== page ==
When I spoke to House Foreign Affairs Chairwoman Rep. Ileana Ros-Lehtinen (R- Fla.) this morning on the topic of the new Palestinian government she showed her characteristic steel spine and sharp tongue. When it came to Pakistan, she also demonstrated a finesse and caution missing from many public statements in the wake of Osama bin Laden’s killing in a huge compound outside of Abbottabad, Pakistan
Plainly, members of Congress are agitated by the realization that our ”ally,” which receives considerable U.S. aid, was harboring al-Qaeda’s chief for some period of time. Ros-Lehtinen told me that a classified briefing on the subject by the administration “stirred up more questions than answers.” She says that at nearly every encounter with her colleagues she is peppered with questions about Pakistan. The overwhelming sentiment, she says, is to “cut off all aid.” However, she says, “I believe that’s the wrong approach.” Despite our continual frustration with the Pakistani government and military unreliablity and inertness, she cautions, “They allow our drones. They do share intelligence.” She candidly says of those urging we not rush to judgment: “We’re not fools.” But knowing the limits of our relationship, she argues, “They are an important partner. We would be jeopardizing our security if we cut off aid.” With our troops in Afghanistan, a falling-out with Pakistan could mean that “things can get very bad, very quickly.”
She recalls a trip to Pakistan with Rep. Howard Berman (D-Calif.) about a year ago when it was obvious to both lawmakers that the U.S.-Pakistan relationship has been a “nervous” one for some time. And despite harsh words from lawmakers, she asks, “Do we really think Pakistan didn’t know [about our raid]?” She reminds us that often statements denying cooperation or involvement are made for “domestic consumption” (in this case, one supposes, to avoid the appearance of cooperation with the Great Satan). Her bottom line: “There is a growing movement to cut off aid. But it’s too early.” It remains to be seen whether her nuanced approach (one shared by such diverse figures as Sen. John Kerry (D-Mass.) and Fred Kagan) will carry the day.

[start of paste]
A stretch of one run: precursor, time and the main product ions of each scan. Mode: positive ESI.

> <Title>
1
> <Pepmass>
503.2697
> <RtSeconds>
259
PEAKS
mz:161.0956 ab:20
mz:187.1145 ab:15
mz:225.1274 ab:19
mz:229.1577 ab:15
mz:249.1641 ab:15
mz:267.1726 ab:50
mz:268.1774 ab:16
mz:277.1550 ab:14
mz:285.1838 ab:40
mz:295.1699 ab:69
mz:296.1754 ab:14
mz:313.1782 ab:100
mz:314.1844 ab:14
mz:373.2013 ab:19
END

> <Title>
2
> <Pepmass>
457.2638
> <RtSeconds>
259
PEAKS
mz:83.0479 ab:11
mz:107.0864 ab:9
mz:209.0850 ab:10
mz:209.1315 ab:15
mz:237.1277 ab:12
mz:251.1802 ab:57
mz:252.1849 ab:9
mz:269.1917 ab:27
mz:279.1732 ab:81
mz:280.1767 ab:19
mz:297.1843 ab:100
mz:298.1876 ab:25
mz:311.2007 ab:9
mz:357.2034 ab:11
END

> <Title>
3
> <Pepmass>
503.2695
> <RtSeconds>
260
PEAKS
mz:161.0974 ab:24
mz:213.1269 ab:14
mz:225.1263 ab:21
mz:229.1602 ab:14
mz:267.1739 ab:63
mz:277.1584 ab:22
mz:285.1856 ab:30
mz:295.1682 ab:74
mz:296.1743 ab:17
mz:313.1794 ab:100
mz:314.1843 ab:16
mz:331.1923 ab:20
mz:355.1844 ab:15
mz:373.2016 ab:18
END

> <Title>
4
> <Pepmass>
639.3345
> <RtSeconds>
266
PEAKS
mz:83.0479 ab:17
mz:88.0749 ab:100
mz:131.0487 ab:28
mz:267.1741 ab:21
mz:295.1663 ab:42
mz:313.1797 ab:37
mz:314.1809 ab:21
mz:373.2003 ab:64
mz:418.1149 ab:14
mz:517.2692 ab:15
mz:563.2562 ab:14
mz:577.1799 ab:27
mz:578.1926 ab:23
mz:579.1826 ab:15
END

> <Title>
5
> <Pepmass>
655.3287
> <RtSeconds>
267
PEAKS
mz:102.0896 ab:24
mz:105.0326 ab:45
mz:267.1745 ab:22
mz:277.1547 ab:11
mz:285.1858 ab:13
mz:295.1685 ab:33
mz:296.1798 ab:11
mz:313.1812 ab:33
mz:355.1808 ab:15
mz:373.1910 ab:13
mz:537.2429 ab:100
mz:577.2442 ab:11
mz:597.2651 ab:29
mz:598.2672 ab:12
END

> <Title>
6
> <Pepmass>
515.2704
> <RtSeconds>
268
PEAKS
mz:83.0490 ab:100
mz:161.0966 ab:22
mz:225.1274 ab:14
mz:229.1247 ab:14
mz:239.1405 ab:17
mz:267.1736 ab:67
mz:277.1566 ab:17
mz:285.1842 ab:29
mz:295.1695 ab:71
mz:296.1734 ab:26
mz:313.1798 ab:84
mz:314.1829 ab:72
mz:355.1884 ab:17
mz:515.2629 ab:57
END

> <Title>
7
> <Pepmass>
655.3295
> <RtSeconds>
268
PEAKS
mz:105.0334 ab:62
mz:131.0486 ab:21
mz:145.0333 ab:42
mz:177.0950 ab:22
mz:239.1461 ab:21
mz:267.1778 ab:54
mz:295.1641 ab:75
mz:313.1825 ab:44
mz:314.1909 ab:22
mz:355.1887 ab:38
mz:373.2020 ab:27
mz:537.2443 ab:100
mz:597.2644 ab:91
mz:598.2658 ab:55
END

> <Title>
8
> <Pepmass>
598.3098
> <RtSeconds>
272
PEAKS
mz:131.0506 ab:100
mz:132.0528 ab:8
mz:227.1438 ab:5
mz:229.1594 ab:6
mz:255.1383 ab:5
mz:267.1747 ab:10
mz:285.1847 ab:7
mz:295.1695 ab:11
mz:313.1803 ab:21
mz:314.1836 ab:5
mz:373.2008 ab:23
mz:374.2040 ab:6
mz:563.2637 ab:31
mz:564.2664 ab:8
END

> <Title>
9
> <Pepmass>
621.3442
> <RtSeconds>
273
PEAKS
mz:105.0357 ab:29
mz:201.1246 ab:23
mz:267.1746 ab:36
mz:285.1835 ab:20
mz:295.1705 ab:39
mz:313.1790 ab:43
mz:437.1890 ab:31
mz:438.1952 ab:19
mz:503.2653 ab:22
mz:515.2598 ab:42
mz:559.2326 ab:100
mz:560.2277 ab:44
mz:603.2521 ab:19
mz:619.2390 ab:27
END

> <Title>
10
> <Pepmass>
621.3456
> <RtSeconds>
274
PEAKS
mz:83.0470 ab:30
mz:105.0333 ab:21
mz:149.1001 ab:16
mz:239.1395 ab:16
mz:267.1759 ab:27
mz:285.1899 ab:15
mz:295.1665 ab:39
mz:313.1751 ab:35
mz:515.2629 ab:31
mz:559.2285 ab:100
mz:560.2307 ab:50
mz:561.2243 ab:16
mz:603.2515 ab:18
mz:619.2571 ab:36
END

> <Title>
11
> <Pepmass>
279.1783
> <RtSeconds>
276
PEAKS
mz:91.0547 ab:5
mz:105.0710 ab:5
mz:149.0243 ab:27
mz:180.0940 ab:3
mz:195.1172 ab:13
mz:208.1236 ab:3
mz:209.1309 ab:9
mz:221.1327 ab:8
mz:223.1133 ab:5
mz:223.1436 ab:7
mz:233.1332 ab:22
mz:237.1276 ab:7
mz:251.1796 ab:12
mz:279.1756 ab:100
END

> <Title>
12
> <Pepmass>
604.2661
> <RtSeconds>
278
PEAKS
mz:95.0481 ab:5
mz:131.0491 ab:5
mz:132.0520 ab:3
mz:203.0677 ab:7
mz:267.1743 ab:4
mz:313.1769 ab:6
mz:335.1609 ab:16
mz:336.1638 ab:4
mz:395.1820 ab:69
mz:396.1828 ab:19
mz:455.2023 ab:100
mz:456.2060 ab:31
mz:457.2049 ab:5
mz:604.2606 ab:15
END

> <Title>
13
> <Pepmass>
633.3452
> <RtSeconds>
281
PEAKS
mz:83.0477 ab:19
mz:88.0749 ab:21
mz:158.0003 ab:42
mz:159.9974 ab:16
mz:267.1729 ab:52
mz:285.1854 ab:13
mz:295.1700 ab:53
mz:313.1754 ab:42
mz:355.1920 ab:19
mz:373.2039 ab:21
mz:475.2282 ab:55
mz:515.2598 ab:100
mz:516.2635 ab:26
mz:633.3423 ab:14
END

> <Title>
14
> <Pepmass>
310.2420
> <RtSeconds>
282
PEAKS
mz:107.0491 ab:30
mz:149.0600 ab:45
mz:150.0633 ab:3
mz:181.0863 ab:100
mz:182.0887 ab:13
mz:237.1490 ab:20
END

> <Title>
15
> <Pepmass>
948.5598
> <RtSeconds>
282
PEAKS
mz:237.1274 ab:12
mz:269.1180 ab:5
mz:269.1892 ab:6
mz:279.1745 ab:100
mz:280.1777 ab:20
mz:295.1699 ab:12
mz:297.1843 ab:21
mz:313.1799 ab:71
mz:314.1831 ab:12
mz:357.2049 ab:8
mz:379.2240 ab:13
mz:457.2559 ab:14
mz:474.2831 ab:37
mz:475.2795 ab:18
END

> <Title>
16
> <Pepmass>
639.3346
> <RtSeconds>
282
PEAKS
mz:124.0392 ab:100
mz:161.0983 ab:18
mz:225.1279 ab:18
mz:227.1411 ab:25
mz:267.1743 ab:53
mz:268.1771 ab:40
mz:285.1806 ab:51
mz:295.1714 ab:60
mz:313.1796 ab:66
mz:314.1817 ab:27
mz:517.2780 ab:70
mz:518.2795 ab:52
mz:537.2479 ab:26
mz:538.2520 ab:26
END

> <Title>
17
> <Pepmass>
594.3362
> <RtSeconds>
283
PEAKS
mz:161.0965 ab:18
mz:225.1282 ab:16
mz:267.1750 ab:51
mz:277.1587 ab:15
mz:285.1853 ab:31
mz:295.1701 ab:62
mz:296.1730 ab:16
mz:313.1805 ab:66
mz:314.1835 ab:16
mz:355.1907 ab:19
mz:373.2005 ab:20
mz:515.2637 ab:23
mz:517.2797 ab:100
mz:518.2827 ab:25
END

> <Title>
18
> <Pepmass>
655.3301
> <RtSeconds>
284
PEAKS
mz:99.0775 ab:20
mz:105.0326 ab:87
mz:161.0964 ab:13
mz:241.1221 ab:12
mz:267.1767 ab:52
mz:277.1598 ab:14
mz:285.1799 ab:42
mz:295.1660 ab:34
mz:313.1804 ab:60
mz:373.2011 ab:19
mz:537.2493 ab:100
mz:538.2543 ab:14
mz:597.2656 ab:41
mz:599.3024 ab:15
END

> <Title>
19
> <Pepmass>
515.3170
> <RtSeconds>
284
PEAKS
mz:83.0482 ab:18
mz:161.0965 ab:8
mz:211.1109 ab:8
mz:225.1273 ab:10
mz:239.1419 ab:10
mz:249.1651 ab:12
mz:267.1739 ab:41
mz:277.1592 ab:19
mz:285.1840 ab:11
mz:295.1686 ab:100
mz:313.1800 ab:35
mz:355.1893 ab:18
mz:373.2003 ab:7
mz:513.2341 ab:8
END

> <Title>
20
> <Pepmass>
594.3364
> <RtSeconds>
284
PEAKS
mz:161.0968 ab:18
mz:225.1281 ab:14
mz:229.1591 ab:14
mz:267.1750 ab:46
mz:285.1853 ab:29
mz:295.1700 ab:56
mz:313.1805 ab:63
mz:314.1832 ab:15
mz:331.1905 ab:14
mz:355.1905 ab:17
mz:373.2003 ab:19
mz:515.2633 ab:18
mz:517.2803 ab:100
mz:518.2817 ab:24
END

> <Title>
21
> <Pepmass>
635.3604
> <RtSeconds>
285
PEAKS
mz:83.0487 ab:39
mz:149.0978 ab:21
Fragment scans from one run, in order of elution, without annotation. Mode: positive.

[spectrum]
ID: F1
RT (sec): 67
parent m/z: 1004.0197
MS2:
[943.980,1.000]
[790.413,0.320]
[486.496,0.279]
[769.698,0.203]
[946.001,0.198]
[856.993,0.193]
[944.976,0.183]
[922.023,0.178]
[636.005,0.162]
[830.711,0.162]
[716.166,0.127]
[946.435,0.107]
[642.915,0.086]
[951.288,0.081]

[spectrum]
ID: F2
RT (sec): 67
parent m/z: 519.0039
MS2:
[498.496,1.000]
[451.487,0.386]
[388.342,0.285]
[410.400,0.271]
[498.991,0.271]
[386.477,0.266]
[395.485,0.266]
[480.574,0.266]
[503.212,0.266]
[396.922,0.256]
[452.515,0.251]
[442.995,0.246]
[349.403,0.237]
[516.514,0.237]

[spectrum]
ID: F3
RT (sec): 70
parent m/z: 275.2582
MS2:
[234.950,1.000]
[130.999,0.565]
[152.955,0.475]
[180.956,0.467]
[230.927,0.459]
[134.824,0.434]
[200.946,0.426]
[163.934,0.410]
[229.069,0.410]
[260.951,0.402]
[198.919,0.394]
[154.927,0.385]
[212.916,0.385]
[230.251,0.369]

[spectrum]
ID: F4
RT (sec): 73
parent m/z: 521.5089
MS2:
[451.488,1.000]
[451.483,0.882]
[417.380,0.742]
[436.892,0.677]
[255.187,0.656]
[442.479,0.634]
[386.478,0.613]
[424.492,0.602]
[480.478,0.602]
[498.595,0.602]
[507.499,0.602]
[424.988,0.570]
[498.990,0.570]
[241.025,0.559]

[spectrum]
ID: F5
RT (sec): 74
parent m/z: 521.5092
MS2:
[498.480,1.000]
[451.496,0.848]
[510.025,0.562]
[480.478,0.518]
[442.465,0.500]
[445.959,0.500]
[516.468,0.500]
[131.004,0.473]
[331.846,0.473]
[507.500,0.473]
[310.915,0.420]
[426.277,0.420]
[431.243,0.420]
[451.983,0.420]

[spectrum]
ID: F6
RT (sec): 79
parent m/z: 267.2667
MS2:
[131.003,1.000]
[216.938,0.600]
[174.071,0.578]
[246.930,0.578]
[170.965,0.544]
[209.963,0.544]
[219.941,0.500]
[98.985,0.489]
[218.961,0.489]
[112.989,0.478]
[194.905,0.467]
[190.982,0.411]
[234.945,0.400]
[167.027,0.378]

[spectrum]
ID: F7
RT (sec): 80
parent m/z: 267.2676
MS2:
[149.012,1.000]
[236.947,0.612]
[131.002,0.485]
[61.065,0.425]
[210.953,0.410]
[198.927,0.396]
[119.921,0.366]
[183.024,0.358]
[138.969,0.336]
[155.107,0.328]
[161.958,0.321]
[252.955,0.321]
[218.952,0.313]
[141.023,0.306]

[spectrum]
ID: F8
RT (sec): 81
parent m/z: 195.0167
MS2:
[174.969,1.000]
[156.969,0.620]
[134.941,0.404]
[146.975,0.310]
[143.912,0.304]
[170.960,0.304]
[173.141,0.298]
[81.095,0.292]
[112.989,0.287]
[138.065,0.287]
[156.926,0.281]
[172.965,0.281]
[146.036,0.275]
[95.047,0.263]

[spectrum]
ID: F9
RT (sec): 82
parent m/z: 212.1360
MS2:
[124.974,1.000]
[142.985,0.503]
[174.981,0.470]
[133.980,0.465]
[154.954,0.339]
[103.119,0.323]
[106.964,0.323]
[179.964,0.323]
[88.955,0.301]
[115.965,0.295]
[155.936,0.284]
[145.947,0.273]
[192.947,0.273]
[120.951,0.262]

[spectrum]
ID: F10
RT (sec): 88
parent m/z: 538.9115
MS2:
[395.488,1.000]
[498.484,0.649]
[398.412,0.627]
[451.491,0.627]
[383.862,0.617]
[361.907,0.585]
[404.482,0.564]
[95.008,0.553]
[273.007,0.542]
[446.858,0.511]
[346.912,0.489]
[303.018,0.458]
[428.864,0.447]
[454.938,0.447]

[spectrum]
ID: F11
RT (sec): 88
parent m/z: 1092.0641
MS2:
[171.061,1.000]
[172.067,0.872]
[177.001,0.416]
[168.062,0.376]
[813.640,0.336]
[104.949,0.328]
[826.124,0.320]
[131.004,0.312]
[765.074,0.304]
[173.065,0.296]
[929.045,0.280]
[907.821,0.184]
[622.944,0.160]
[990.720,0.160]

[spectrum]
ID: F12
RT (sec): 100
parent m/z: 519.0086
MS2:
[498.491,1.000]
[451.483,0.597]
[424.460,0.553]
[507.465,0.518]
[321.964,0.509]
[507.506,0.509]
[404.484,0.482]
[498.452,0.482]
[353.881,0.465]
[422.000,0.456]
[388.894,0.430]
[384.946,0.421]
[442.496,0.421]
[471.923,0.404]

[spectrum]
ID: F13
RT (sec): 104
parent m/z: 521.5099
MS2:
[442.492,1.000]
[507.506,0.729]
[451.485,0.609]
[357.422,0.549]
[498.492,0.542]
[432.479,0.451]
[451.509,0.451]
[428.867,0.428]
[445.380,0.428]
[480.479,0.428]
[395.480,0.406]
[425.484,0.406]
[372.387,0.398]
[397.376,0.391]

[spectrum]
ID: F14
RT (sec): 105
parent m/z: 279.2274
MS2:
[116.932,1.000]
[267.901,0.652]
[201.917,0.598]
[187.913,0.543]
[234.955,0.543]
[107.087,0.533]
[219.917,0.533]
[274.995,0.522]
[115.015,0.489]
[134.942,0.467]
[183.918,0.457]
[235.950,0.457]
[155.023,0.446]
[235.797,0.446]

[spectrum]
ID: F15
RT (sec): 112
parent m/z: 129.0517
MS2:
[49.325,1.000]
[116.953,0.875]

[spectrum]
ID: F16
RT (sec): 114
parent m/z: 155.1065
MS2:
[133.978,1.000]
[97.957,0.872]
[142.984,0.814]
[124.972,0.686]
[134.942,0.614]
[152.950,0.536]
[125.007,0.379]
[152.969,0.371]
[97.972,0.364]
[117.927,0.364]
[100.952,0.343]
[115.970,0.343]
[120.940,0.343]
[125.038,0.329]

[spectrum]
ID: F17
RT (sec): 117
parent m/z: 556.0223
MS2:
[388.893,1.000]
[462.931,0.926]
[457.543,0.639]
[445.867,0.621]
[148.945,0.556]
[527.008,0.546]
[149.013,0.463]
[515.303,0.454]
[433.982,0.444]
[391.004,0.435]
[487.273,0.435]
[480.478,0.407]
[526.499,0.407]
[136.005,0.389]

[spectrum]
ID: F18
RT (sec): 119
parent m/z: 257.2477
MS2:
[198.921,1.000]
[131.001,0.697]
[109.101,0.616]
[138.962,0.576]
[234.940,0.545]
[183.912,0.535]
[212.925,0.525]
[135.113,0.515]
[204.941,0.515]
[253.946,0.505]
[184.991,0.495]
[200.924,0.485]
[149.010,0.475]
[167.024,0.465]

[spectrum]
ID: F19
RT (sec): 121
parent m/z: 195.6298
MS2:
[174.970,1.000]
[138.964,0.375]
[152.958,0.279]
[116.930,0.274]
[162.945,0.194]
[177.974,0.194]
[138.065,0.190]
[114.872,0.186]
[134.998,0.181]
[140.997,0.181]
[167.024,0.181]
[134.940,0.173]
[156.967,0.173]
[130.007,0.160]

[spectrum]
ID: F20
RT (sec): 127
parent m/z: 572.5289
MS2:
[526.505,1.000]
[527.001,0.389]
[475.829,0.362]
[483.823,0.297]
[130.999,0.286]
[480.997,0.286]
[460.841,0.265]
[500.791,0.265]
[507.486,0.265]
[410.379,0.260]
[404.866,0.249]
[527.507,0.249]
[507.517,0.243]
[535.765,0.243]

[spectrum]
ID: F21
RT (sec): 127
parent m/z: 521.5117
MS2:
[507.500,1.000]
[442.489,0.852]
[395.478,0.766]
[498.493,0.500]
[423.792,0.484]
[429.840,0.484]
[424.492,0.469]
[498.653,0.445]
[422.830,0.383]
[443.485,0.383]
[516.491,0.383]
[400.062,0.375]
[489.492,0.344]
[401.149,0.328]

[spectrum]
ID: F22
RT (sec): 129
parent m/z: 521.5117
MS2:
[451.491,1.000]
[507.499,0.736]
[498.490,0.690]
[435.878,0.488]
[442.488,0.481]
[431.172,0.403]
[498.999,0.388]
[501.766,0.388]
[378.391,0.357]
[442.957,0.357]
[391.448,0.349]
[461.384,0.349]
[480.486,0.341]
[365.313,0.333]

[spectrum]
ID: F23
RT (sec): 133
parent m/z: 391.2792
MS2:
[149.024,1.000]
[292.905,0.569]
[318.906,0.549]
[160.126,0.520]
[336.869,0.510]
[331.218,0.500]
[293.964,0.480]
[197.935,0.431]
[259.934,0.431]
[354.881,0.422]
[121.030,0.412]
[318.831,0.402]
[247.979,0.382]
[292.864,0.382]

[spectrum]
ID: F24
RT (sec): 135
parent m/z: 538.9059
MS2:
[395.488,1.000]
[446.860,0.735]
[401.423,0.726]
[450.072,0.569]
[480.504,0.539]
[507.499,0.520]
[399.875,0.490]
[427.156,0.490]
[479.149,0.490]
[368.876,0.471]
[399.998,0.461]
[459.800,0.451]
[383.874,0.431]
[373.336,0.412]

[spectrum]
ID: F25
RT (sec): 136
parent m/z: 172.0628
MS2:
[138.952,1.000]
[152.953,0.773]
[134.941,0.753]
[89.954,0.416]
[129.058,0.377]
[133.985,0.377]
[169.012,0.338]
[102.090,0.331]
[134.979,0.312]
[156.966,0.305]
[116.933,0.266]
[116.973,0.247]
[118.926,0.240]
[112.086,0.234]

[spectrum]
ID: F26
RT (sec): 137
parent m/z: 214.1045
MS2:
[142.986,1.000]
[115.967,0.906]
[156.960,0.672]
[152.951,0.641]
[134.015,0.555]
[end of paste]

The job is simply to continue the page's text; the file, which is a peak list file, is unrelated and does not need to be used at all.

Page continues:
In contrast to Pakistan, Syria is a simple call for Ros-Lehtinen. Of Obama’s decision to send an ambassador to Damascus, she exclaims: ”What a mistake!” She observes that there have not been “even the most minimal” signs of reform by President Bashar al-Assad. She contends that there are sanctions currently on the books that “were never fully implemented.” In the wake of murders of hundereds of Syrians by the Assad regime, she plans to introduce a new sanctions soon with Rep. Eliot Engel (D-N.Y.), with whom she previously has partnered on Syrian sanctions and with whom she enjoys “a very good working relationship.” She doesn’t want it to be “an historical document that goes in some drawer.” Rather, she is aiming for passage of a sanctions regimen with real teeth.
It is evident that the administration does not share her fervor for tough action against Assad, but absent a coherent administration policy, Ros-Lehtinen may wind up leading — from the front, as is her custom.